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Tips for Utilizing Your Grad’s 529 Plan

Graduation season is upon us and if you’ve got a newly minted (or soon-to-be minted) high school grad, you’re probably already thinking through this summer’s pre-college plans. With a fresh diploma in your grad’s hand and acceptance letters sign and sent, you’ve likely got a few questions about how the financial aspect of this new chapter is going to play out.

If you’ve saved for your child’s higher education through a 529 plan, it’s time to look into how to make the use of this money for your student’s college needs. Here are some ways to put grad’s 529 plan to good use.

Reserve 529 Plan Withdrawals for Higher Education Expenses

Qualified higher education expenses are the only ones for which you can use your student’s 529 plan withdrawals. These include many expenses through your student’s college or university, such as tuition, room and board, meal plans, and textbooks. Other school-related expenses, like tech for your grad to keep up with their studies, can qualify.

Expenses like travel to and from campus or dorm decor are not considered qualified expenses by the IRS and can incur a higher tax rate on your 529 withdrawals. In general, it’s best to stick with IRS recommendations for spending your 529 funds and consult your financial advisor with specific questions.

Encourage Your Grad to Keep Relevant Receipts

Since you’re probably not living on campus with your grad and may have a few hundred or thousand miles separating you from your student’s new address, it’s important that your college student is on the same page as you when it comes to allocating education expenses. Clue your student into the expenses that they can count under their 529 plan withdrawals and encourage them to keep relevant receipts for these expenses. With these in hand, your tax time records will be much easier to maintain.

Mind Your Dates

When taking withdrawals from your 529 plan, it’s important to keep your related expenses within the same tax year. If you take money out with plans to pay a future bill, you run the risk of overdrawing your account if you don’t make payments until the following tax year. Plan accordingly when scheduling your bill payments to avoid running into problems with next year’s withdrawals.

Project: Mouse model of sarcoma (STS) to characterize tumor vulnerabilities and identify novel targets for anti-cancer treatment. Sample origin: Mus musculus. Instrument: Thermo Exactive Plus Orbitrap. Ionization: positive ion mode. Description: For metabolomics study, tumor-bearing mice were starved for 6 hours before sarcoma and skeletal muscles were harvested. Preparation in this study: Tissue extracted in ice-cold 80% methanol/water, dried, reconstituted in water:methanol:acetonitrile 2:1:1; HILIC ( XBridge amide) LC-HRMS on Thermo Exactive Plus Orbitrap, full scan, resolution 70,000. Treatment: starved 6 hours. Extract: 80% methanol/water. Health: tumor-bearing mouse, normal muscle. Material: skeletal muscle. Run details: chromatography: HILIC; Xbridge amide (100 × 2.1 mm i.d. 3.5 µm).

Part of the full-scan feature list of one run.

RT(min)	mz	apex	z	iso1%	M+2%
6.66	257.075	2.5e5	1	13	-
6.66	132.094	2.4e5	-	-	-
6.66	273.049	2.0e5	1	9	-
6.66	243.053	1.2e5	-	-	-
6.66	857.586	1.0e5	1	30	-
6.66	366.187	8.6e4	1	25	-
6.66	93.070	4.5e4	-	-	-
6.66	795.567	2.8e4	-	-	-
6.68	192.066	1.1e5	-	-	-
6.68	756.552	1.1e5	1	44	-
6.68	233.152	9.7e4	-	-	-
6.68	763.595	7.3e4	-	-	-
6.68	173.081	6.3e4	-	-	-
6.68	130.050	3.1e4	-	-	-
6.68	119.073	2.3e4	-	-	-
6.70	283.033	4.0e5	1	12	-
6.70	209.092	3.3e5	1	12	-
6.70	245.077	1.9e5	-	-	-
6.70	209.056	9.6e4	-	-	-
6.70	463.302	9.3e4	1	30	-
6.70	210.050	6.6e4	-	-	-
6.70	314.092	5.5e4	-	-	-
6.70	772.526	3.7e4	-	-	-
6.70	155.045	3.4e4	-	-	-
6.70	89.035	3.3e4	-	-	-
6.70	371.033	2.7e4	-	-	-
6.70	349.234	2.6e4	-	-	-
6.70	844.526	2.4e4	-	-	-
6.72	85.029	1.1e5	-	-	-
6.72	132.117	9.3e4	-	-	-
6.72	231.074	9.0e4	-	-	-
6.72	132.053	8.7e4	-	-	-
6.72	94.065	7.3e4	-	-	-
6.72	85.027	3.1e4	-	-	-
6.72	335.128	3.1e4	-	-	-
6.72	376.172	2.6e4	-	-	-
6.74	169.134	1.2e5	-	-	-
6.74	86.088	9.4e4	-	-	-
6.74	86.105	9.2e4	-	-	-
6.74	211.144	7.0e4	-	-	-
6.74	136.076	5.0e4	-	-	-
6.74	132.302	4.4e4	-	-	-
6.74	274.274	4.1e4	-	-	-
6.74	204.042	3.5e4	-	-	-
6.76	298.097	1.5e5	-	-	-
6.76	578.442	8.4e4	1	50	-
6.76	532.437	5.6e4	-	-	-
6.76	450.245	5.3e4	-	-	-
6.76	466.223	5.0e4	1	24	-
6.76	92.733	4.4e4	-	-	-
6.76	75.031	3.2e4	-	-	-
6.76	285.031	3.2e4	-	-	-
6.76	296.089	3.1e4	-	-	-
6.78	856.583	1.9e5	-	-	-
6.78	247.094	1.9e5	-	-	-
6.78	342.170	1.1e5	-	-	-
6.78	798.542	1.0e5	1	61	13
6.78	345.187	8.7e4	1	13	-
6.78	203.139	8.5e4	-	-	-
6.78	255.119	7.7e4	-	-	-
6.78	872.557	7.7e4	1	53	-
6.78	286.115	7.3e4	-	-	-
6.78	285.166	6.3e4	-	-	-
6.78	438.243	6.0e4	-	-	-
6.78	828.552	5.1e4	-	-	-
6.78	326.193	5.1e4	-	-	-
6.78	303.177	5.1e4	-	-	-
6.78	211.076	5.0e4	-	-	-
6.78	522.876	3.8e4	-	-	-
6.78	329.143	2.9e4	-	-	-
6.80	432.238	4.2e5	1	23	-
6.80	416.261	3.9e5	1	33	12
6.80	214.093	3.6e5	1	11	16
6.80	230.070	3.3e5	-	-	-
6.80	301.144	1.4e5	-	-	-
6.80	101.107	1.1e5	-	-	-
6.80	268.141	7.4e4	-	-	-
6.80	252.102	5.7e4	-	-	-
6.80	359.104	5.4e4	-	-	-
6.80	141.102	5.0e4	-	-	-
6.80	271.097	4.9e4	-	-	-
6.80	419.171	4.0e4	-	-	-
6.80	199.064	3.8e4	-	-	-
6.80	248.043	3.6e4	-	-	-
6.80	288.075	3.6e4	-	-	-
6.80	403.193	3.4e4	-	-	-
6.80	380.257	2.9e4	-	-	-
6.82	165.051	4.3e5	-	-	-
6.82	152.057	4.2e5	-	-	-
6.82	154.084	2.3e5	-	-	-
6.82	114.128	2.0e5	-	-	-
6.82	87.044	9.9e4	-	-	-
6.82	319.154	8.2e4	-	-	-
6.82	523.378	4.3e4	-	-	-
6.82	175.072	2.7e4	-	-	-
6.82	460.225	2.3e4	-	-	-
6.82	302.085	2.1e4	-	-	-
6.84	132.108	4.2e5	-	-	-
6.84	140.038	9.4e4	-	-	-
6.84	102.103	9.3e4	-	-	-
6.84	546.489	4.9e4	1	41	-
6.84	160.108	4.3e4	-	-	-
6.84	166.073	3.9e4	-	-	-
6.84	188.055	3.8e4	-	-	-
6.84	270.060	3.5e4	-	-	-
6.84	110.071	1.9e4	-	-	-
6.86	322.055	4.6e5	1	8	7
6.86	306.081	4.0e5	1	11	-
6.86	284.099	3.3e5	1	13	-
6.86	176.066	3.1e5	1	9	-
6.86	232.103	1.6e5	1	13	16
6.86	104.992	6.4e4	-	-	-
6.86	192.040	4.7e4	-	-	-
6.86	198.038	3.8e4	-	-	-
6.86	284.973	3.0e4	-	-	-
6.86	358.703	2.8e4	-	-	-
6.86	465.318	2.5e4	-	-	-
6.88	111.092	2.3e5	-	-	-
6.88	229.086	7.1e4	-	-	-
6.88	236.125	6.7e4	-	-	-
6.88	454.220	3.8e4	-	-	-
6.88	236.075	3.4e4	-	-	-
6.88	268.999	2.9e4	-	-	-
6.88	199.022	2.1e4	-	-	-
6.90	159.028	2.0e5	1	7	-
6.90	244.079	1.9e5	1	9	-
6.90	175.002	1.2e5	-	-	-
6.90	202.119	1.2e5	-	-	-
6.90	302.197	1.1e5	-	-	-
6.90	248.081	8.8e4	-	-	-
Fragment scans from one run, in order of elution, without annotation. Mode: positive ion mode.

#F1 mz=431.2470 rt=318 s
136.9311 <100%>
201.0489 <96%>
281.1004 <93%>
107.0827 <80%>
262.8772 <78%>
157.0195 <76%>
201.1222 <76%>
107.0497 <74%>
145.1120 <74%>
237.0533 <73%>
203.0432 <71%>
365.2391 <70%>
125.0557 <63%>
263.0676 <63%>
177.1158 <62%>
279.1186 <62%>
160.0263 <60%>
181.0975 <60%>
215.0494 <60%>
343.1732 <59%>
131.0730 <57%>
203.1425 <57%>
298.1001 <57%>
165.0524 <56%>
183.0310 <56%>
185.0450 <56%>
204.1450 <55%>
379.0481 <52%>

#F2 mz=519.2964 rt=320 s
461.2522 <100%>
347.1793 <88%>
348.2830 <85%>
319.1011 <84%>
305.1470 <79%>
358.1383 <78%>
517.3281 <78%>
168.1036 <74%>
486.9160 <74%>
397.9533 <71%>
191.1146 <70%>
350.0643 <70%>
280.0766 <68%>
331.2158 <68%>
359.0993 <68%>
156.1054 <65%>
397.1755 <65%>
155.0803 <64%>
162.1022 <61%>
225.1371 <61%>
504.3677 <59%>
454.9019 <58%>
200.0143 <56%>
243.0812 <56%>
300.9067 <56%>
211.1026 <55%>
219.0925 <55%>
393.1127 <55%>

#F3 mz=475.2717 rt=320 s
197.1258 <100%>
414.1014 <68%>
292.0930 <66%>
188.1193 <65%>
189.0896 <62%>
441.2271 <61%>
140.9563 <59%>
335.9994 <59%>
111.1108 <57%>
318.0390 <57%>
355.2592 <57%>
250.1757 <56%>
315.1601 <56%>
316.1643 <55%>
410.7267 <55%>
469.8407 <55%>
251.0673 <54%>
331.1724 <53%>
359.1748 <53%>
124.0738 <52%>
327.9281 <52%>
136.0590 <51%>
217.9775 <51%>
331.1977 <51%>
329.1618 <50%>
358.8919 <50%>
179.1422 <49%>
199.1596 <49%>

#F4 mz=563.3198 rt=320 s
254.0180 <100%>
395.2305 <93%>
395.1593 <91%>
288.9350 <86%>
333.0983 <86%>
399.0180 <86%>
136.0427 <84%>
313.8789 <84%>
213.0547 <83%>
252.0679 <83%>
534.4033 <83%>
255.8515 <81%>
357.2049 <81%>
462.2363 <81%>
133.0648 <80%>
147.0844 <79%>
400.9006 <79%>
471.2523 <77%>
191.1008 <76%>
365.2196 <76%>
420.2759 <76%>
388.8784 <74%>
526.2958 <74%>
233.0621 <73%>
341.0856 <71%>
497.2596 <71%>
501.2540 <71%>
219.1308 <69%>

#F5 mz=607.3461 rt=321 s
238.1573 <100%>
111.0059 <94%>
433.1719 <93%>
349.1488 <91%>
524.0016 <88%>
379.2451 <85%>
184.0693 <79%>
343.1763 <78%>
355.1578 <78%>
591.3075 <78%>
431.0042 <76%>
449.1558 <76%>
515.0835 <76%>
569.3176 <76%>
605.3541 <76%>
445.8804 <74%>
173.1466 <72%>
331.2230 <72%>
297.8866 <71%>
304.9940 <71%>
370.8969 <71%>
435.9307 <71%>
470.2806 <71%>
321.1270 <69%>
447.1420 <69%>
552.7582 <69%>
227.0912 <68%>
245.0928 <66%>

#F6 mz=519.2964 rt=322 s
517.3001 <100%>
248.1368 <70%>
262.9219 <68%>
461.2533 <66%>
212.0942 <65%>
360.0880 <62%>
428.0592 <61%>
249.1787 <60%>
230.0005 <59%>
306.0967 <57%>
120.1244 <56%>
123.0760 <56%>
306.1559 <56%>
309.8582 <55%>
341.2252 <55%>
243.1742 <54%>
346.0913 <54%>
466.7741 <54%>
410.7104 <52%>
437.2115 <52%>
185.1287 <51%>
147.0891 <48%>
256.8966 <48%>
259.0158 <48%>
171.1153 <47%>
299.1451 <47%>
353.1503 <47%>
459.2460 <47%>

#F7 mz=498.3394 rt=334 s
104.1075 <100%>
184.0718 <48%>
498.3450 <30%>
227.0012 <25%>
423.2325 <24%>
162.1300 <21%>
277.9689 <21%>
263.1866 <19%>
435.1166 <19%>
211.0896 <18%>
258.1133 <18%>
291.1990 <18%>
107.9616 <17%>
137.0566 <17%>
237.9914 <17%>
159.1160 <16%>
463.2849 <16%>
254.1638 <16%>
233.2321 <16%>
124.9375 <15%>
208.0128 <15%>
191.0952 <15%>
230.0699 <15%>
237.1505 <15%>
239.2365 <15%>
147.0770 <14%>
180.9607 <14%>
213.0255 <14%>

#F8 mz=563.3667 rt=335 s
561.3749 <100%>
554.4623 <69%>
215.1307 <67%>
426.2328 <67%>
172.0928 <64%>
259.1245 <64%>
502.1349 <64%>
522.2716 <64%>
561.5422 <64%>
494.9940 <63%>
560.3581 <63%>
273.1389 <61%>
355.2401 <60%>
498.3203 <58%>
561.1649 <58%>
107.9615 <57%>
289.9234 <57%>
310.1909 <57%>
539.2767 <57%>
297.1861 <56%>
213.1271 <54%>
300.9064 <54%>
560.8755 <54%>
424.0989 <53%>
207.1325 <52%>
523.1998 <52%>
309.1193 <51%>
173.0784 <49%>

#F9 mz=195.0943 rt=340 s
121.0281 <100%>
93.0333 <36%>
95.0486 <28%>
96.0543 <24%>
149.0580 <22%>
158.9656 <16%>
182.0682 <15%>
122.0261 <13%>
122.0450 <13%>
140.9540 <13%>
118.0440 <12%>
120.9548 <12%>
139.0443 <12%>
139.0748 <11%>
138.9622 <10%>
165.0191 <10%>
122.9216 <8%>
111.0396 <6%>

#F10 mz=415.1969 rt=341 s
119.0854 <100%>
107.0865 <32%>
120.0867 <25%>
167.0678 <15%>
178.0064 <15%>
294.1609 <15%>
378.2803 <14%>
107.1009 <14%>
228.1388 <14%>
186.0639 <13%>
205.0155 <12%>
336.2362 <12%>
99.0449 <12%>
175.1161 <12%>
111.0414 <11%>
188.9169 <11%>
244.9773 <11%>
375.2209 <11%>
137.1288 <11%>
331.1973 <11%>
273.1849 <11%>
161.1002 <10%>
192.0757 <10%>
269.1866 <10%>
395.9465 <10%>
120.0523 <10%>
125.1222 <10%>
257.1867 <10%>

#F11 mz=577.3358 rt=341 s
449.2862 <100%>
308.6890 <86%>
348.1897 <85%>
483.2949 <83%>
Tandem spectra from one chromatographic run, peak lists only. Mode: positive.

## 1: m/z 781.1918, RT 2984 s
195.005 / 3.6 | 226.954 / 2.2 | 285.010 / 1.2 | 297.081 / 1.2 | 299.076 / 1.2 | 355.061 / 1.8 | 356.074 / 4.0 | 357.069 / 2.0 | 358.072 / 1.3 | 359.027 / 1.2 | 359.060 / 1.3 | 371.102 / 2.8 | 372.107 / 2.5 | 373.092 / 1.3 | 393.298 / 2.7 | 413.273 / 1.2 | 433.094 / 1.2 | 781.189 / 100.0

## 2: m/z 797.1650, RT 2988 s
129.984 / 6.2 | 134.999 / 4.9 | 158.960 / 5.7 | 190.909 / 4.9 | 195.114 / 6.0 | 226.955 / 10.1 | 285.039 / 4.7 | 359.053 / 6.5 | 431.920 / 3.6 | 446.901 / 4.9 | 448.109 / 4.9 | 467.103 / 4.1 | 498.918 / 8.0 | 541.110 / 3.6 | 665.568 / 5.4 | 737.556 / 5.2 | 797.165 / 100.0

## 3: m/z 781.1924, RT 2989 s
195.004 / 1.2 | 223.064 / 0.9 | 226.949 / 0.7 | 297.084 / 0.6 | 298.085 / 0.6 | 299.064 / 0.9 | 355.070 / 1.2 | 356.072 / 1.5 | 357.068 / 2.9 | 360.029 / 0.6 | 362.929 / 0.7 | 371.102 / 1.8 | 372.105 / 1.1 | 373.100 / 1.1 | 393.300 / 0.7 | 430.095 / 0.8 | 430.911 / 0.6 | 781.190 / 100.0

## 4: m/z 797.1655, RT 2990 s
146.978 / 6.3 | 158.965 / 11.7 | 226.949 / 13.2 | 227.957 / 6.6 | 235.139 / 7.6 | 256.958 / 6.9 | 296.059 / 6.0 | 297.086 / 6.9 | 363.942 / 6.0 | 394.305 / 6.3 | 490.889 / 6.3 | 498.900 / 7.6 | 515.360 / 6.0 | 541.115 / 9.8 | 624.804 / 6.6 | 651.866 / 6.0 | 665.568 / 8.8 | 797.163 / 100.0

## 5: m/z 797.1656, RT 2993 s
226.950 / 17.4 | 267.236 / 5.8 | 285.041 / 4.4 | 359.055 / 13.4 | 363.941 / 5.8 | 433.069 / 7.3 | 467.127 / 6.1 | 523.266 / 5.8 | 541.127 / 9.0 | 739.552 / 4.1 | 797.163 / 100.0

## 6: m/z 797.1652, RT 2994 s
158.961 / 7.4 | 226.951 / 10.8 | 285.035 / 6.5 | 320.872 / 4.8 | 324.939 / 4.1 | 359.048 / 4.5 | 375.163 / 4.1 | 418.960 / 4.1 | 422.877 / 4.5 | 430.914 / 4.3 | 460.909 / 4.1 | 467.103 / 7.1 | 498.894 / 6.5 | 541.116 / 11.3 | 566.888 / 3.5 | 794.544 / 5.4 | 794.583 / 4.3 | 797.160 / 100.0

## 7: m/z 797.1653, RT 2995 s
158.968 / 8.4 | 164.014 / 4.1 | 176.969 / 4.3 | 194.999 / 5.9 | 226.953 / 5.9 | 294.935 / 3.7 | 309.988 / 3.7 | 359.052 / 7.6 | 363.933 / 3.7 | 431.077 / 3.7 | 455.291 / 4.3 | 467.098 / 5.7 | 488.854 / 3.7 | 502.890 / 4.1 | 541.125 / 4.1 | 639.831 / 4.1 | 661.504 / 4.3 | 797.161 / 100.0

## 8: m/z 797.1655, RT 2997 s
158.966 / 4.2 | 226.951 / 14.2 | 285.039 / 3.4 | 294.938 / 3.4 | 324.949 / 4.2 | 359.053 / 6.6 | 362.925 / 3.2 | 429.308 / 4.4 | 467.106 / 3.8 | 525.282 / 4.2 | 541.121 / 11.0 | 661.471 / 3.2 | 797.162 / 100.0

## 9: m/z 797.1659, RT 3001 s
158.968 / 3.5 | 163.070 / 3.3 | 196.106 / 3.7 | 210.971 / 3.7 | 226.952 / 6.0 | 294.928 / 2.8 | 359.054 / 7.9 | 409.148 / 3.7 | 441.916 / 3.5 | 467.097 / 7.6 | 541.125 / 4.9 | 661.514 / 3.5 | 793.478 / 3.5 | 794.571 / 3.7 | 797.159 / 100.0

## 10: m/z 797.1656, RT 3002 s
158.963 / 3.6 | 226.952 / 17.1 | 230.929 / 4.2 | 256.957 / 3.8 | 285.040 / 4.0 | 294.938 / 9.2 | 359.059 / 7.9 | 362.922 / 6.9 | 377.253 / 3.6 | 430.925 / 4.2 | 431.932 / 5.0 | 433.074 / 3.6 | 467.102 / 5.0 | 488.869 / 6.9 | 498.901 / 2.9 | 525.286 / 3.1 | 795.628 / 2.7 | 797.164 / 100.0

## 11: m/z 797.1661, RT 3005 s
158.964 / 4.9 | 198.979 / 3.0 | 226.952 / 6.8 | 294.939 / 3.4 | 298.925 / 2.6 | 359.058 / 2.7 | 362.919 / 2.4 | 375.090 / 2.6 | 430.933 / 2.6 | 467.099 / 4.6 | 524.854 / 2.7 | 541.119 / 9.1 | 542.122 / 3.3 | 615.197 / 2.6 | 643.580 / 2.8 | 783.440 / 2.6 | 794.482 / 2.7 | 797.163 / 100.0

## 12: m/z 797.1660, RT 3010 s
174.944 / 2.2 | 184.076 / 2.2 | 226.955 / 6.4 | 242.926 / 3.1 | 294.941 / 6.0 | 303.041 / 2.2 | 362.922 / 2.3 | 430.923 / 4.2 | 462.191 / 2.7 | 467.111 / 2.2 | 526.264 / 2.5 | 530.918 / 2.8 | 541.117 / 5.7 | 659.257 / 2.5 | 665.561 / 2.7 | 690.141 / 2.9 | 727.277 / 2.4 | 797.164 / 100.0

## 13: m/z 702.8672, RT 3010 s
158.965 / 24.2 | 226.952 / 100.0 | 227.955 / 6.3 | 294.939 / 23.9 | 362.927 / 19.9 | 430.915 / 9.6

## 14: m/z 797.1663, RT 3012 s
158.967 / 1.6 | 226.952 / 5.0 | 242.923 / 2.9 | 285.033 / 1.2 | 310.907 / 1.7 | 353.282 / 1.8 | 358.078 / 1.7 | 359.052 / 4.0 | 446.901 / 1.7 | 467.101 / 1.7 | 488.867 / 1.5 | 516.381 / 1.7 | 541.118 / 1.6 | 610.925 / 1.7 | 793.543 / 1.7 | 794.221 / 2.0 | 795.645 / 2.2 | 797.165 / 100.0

Consider Future Contributions

Just because your student is soon to start their college career, you don’t need to stop contributing to their 529 plan. In fact, some parents find that they can increase their college contributions after their student starts school since their household budgetary needs are lower with one less family member living at home.

Additionally, since many parents plan for their 529 plan around ballpark figures, some families prefer to add additional funds once they have specific figures based around their children’s actual higher education needs. Talk with your financial advisor to get the best idea of whether your 529 savings are enough to cover your student’s expenses.

If you’re looking to make the most of your existing 529 plan or are still a few years away from your children’s graduations and want to start saving, contact Puckett & Sturgill Financial Group to meet CERTIFIED FINANCIAL PLANNER™ Jacob Sturgill. Jake will help you work through your family’s higher education funding needs.

Prior to investing in a 529 Plan investors should consider whether the investor’s or designated beneficiary’s home state offers any state tax or other state benefits such as financial aid, scholarship funds, and protection from creditors that are only available for investments in such state’s qualified tuition program. Withdrawals used for qualified expenses are federally tax free. Tax treatment at the state level may vary. Please consult with your tax advisor before investing.

Non-qualified withdrawals may result in federal income tax and a 10% federal tax penalty on earnings.

What to Ask Before the College Tour

Aaron Puckett, MBA, CFP®

Recently, one of my clients said, “You can only be as happy as your least happy child.” While I’m not certain that I completely agree, the point that she was making certainly hits home. For those of us with children, our hearts are bound to them and we desire very strongly for their happiness and well-being. When your child enters their junior year of high school, and you begin the journey of selecting a college or university for them to attend, don’t underestimate the influence of your heart. Why? Because no matter how much you’ve planned ahead and saved in a 529 college plan or elsewhere, at the end of the day your desire for your child to be happy will often undermine your ability to select the college that offers the most value for them over the long-term.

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